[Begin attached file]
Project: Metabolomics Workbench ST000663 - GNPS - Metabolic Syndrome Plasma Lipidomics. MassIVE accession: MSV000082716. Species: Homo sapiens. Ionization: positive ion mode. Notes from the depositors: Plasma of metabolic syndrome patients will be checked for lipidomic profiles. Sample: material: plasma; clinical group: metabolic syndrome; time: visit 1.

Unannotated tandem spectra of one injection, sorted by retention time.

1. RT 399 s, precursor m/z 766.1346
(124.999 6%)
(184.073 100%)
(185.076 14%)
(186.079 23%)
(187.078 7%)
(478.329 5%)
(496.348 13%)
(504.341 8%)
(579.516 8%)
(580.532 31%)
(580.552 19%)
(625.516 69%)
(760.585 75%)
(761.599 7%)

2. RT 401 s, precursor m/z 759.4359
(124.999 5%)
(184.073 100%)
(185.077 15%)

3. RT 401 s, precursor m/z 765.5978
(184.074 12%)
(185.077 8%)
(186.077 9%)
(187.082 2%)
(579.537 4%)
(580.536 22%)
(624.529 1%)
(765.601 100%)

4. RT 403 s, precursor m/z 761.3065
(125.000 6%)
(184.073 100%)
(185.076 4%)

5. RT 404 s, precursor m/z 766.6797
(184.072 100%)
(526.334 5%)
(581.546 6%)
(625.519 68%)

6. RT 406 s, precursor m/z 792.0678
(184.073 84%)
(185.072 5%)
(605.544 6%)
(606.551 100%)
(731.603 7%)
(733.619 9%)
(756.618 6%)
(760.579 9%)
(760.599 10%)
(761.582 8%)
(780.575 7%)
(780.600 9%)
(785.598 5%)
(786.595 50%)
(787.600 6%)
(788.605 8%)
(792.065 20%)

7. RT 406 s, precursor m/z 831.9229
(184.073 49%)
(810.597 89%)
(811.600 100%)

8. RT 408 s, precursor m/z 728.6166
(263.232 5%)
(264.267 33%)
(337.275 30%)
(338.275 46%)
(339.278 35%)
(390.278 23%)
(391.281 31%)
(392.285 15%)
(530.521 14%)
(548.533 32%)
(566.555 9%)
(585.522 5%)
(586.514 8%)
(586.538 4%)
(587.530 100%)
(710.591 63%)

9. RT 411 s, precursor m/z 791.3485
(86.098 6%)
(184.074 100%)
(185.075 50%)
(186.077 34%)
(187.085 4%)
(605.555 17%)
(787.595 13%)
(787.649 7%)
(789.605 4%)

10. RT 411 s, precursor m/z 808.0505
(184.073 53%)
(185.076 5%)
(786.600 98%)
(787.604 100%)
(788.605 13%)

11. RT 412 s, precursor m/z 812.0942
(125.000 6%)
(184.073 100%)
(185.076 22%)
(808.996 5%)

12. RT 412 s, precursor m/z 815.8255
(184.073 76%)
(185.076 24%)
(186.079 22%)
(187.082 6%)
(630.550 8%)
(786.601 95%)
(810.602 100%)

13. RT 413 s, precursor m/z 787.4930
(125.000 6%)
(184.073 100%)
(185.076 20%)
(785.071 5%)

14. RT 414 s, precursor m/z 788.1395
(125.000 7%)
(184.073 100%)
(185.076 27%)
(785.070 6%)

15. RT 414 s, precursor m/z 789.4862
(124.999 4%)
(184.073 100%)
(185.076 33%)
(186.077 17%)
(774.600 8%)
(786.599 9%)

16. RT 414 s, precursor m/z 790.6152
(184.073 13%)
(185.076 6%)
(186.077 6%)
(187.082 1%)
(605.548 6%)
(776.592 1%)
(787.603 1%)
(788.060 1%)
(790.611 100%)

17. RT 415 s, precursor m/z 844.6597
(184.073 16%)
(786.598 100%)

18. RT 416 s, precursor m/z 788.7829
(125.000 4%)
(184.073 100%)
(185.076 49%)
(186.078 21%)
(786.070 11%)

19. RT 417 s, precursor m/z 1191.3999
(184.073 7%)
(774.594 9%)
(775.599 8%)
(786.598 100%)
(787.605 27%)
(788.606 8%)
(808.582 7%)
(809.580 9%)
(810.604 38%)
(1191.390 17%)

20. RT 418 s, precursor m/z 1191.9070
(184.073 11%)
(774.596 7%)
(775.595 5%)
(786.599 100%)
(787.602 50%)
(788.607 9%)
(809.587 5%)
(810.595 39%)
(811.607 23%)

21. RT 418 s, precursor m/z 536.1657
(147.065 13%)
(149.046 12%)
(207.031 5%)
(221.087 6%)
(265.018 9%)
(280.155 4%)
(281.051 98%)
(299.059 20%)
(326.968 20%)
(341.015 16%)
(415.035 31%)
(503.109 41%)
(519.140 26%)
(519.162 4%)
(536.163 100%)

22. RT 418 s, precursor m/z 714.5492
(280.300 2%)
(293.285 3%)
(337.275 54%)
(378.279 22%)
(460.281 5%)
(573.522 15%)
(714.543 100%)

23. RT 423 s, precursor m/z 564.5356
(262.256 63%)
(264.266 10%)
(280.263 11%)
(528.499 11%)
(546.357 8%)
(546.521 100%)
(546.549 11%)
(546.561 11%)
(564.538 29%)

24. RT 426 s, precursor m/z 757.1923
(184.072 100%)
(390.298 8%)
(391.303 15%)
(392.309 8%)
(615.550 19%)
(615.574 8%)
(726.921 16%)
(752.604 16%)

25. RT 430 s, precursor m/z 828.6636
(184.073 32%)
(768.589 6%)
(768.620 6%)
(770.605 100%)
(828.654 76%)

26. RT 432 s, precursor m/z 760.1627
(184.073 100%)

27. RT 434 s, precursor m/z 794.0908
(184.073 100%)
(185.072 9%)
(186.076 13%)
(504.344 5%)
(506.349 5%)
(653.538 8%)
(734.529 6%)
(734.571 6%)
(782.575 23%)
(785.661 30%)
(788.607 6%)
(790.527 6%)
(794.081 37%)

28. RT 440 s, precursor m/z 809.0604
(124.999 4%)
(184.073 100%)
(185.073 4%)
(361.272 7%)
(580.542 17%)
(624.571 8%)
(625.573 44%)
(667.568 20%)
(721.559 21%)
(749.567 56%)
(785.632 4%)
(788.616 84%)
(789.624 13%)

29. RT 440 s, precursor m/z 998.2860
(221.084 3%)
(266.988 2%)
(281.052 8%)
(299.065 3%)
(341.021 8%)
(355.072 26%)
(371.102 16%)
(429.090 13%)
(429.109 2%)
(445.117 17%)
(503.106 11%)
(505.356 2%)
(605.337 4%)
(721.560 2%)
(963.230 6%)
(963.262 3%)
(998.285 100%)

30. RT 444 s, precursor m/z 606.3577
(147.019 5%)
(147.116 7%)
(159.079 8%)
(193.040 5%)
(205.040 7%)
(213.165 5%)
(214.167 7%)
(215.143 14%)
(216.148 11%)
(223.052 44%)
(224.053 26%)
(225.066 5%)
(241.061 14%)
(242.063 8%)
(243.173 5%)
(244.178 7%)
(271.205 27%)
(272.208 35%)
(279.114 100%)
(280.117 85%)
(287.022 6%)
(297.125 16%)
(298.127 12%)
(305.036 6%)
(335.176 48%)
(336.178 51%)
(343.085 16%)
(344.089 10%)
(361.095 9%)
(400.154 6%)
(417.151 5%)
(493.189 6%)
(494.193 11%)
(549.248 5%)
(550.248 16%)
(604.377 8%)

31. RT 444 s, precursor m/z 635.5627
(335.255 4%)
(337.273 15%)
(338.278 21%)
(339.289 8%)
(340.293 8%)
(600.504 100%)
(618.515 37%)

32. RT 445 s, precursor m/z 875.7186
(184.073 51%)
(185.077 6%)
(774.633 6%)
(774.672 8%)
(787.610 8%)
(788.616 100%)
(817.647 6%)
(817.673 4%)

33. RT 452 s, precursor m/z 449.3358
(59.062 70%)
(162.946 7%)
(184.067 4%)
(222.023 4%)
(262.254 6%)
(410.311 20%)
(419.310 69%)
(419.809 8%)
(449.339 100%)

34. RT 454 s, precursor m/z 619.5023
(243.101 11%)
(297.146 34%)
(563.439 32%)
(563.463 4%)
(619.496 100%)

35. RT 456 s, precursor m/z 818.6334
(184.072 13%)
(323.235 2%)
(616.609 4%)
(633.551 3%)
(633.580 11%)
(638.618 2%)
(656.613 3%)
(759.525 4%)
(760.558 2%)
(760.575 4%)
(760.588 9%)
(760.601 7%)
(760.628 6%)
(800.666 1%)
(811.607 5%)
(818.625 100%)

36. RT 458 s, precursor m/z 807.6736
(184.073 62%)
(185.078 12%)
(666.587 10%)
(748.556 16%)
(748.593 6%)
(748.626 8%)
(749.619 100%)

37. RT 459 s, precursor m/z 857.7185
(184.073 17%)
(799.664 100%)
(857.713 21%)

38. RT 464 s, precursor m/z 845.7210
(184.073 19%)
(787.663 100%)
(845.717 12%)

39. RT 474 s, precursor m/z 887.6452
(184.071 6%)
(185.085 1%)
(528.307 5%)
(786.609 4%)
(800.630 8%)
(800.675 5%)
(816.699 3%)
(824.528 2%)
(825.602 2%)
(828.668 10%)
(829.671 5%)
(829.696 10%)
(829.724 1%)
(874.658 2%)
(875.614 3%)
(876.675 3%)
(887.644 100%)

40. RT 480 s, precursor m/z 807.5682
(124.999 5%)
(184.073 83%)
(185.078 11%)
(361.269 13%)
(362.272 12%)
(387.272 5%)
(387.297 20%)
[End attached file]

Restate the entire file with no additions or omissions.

Project: Metabolomics Workbench ST000663 - GNPS - Metabolic Syndrome Plasma Lipidomics. MassIVE accession: MSV000082716. Species: Homo sapiens. Ionization: positive ion mode. Notes from the depositors: Plasma of metabolic syndrome patients will be checked for lipidomic profiles. Sample: material: plasma; clinical group: metabolic syndrome; time: visit 1.

Unannotated tandem spectra of one injection, sorted by retention time.

1. RT 399 s, precursor m/z 766.1346
(124.999 6%)
(184.073 100%)
(185.076 14%)
(186.079 23%)
(187.078 7%)
(478.329 5%)
(496.348 13%)
(504.341 8%)
(579.516 8%)
(580.532 31%)
(580.552 19%)
(625.516 69%)
(760.585 75%)
(761.599 7%)

2. RT 401 s, precursor m/z 759.4359
(124.999 5%)
(184.073 100%)
(185.077 15%)

3. RT 401 s, precursor m/z 765.5978
(184.074 12%)
(185.077 8%)
(186.077 9%)
(187.082 2%)
(579.537 4%)
(580.536 22%)
(624.529 1%)
(765.601 100%)

4. RT 403 s, precursor m/z 761.3065
(125.000 6%)
(184.073 100%)
(185.076 4%)

5. RT 404 s, precursor m/z 766.6797
(184.072 100%)
(526.334 5%)
(581.546 6%)
(625.519 68%)

6. RT 406 s, precursor m/z 792.0678
(184.073 84%)
(185.072 5%)
(605.544 6%)
(606.551 100%)
(731.603 7%)
(733.619 9%)
(756.618 6%)
(760.579 9%)
(760.599 10%)
(761.582 8%)
(780.575 7%)
(780.600 9%)
(785.598 5%)
(786.595 50%)
(787.600 6%)
(788.605 8%)
(792.065 20%)

7. RT 406 s, precursor m/z 831.9229
(184.073 49%)
(810.597 89%)
(811.600 100%)

8. RT 408 s, precursor m/z 728.6166
(263.232 5%)
(264.267 33%)
(337.275 30%)
(338.275 46%)
(339.278 35%)
(390.278 23%)
(391.281 31%)
(392.285 15%)
(530.521 14%)
(548.533 32%)
(566.555 9%)
(585.522 5%)
(586.514 8%)
(586.538 4%)
(587.530 100%)
(710.591 63%)

9. RT 411 s, precursor m/z 791.3485
(86.098 6%)
(184.074 100%)
(185.075 50%)
(186.077 34%)
(187.085 4%)
(605.555 17%)
(787.595 13%)
(787.649 7%)
(789.605 4%)

10. RT 411 s, precursor m/z 808.0505
(184.073 53%)
(185.076 5%)
(786.600 98%)
(787.604 100%)
(788.605 13%)

11. RT 412 s, precursor m/z 812.0942
(125.000 6%)
(184.073 100%)
(185.076 22%)
(808.996 5%)

12. RT 412 s, precursor m/z 815.8255
(184.073 76%)
(185.076 24%)
(186.079 22%)
(187.082 6%)
(630.550 8%)
(786.601 95%)
(810.602 100%)

13. RT 413 s, precursor m/z 787.4930
(125.000 6%)
(184.073 100%)
(185.076 20%)
(785.071 5%)

14. RT 414 s, precursor m/z 788.1395
(125.000 7%)
(184.073 100%)
(185.076 27%)
(785.070 6%)

15. RT 414 s, precursor m/z 789.4862
(124.999 4%)
(184.073 100%)
(185.076 33%)
(186.077 17%)
(774.600 8%)
(786.599 9%)

16. RT 414 s, precursor m/z 790.6152
(184.073 13%)
(185.076 6%)
(186.077 6%)
(187.082 1%)
(605.548 6%)
(776.592 1%)
(787.603 1%)
(788.060 1%)
(790.611 100%)

17. RT 415 s, precursor m/z 844.6597
(184.073 16%)
(786.598 100%)

18. RT 416 s, precursor m/z 788.7829
(125.000 4%)
(184.073 100%)
(185.076 49%)
(186.078 21%)
(786.070 11%)

19. RT 417 s, precursor m/z 1191.3999
(184.073 7%)
(774.594 9%)
(775.599 8%)
(786.598 100%)
(787.605 27%)
(788.606 8%)
(808.582 7%)
(809.580 9%)
(810.604 38%)
(1191.390 17%)

20. RT 418 s, precursor m/z 1191.9070
(184.073 11%)
(774.596 7%)
(775.595 5%)
(786.599 100%)
(787.602 50%)
(788.607 9%)
(809.587 5%)
(810.595 39%)
(811.607 23%)

21. RT 418 s, precursor m/z 536.1657
(147.065 13%)
(149.046 12%)
(207.031 5%)
(221.087 6%)
(265.018 9%)
(280.155 4%)
(281.051 98%)
(299.059 20%)
(326.968 20%)
(341.015 16%)
(415.035 31%)
(503.109 41%)
(519.140 26%)
(519.162 4%)
(536.163 100%)

22. RT 418 s, precursor m/z 714.5492
(280.300 2%)
(293.285 3%)
(337.275 54%)
(378.279 22%)
(460.281 5%)
(573.522 15%)
(714.543 100%)

23. RT 423 s, precursor m/z 564.5356
(262.256 63%)
(264.266 10%)
(280.263 11%)
(528.499 11%)
(546.357 8%)
(546.521 100%)
(546.549 11%)
(546.561 11%)
(564.538 29%)

24. RT 426 s, precursor m/z 757.1923
(184.072 100%)
(390.298 8%)
(391.303 15%)
(392.309 8%)
(615.550 19%)
(615.574 8%)
(726.921 16%)
(752.604 16%)

25. RT 430 s, precursor m/z 828.6636
(184.073 32%)
(768.589 6%)
(768.620 6%)
(770.605 100%)
(828.654 76%)

26. RT 432 s, precursor m/z 760.1627
(184.073 100%)

27. RT 434 s, precursor m/z 794.0908
(184.073 100%)
(185.072 9%)
(186.076 13%)
(504.344 5%)
(506.349 5%)
(653.538 8%)
(734.529 6%)
(734.571 6%)
(782.575 23%)
(785.661 30%)
(788.607 6%)
(790.527 6%)
(794.081 37%)

28. RT 440 s, precursor m/z 809.0604
(124.999 4%)
(184.073 100%)
(185.073 4%)
(361.272 7%)
(580.542 17%)
(624.571 8%)
(625.573 44%)
(667.568 20%)
(721.559 21%)
(749.567 56%)
(785.632 4%)
(788.616 84%)
(789.624 13%)

29. RT 440 s, precursor m/z 998.2860
(221.084 3%)
(266.988 2%)
(281.052 8%)
(299.065 3%)
(341.021 8%)
(355.072 26%)
(371.102 16%)
(429.090 13%)
(429.109 2%)
(445.117 17%)
(503.106 11%)
(505.356 2%)
(605.337 4%)
(721.560 2%)
(963.230 6%)
(963.262 3%)
(998.285 100%)

30. RT 444 s, precursor m/z 606.3577
(147.019 5%)
(147.116 7%)
(159.079 8%)
(193.040 5%)
(205.040 7%)
(213.165 5%)
(214.167 7%)
(215.143 14%)
(216.148 11%)
(223.052 44%)
(224.053 26%)
(225.066 5%)
(241.061 14%)
(242.063 8%)
(243.173 5%)
(244.178 7%)
(271.205 27%)
(272.208 35%)
(279.114 100%)
(280.117 85%)
(287.022 6%)
(297.125 16%)
(298.127 12%)
(305.036 6%)
(335.176 48%)
(336.178 51%)
(343.085 16%)
(344.089 10%)
(361.095 9%)
(400.154 6%)
(417.151 5%)
(493.189 6%)
(494.193 11%)
(549.248 5%)
(550.248 16%)
(604.377 8%)

31. RT 444 s, precursor m/z 635.5627
(335.255 4%)
(337.273 15%)
(338.278 21%)
(339.289 8%)
(340.293 8%)
(600.504 100%)
(618.515 37%)

32. RT 445 s, precursor m/z 875.7186
(184.073 51%)
(185.077 6%)
(774.633 6%)
(774.672 8%)
(787.610 8%)
(788.616 100%)
(817.647 6%)
(817.673 4%)

33. RT 452 s, precursor m/z 449.3358
(59.062 70%)
(162.946 7%)
(184.067 4%)
(222.023 4%)
(262.254 6%)
(410.311 20%)
(419.310 69%)
(419.809 8%)
(449.339 100%)

34. RT 454 s, precursor m/z 619.5023
(243.101 11%)
(297.146 34%)
(563.439 32%)
(563.463 4%)
(619.496 100%)

35. RT 456 s, precursor m/z 818.6334
(184.072 13%)
(323.235 2%)
(616.609 4%)
(633.551 3%)
(633.580 11%)
(638.618 2%)
(656.613 3%)
(759.525 4%)
(760.558 2%)
(760.575 4%)
(760.588 9%)
(760.601 7%)
(760.628 6%)
(800.666 1%)
(811.607 5%)
(818.625 100%)

36. RT 458 s, precursor m/z 807.6736
(184.073 62%)
(185.078 12%)
(666.587 10%)
(748.556 16%)
(748.593 6%)
(748.626 8%)
(749.619 100%)

37. RT 459 s, precursor m/z 857.7185
(184.073 17%)
(799.664 100%)
(857.713 21%)

38. RT 464 s, precursor m/z 845.7210
(184.073 19%)
(787.663 100%)
(845.717 12%)

39. RT 474 s, precursor m/z 887.6452
(184.071 6%)
(185.085 1%)
(528.307 5%)
(786.609 4%)
(800.630 8%)
(800.675 5%)
(816.699 3%)
(824.528 2%)
(825.602 2%)
(828.668 10%)
(829.671 5%)
(829.696 10%)
(829.724 1%)
(874.658 2%)
(875.614 3%)
(876.675 3%)
(887.644 100%)

40. RT 480 s, precursor m/z 807.5682
(124.999 5%)
(184.073 83%)
(185.078 11%)
(361.269 13%)
(362.272 12%)
(387.272 5%)
(387.297 20%)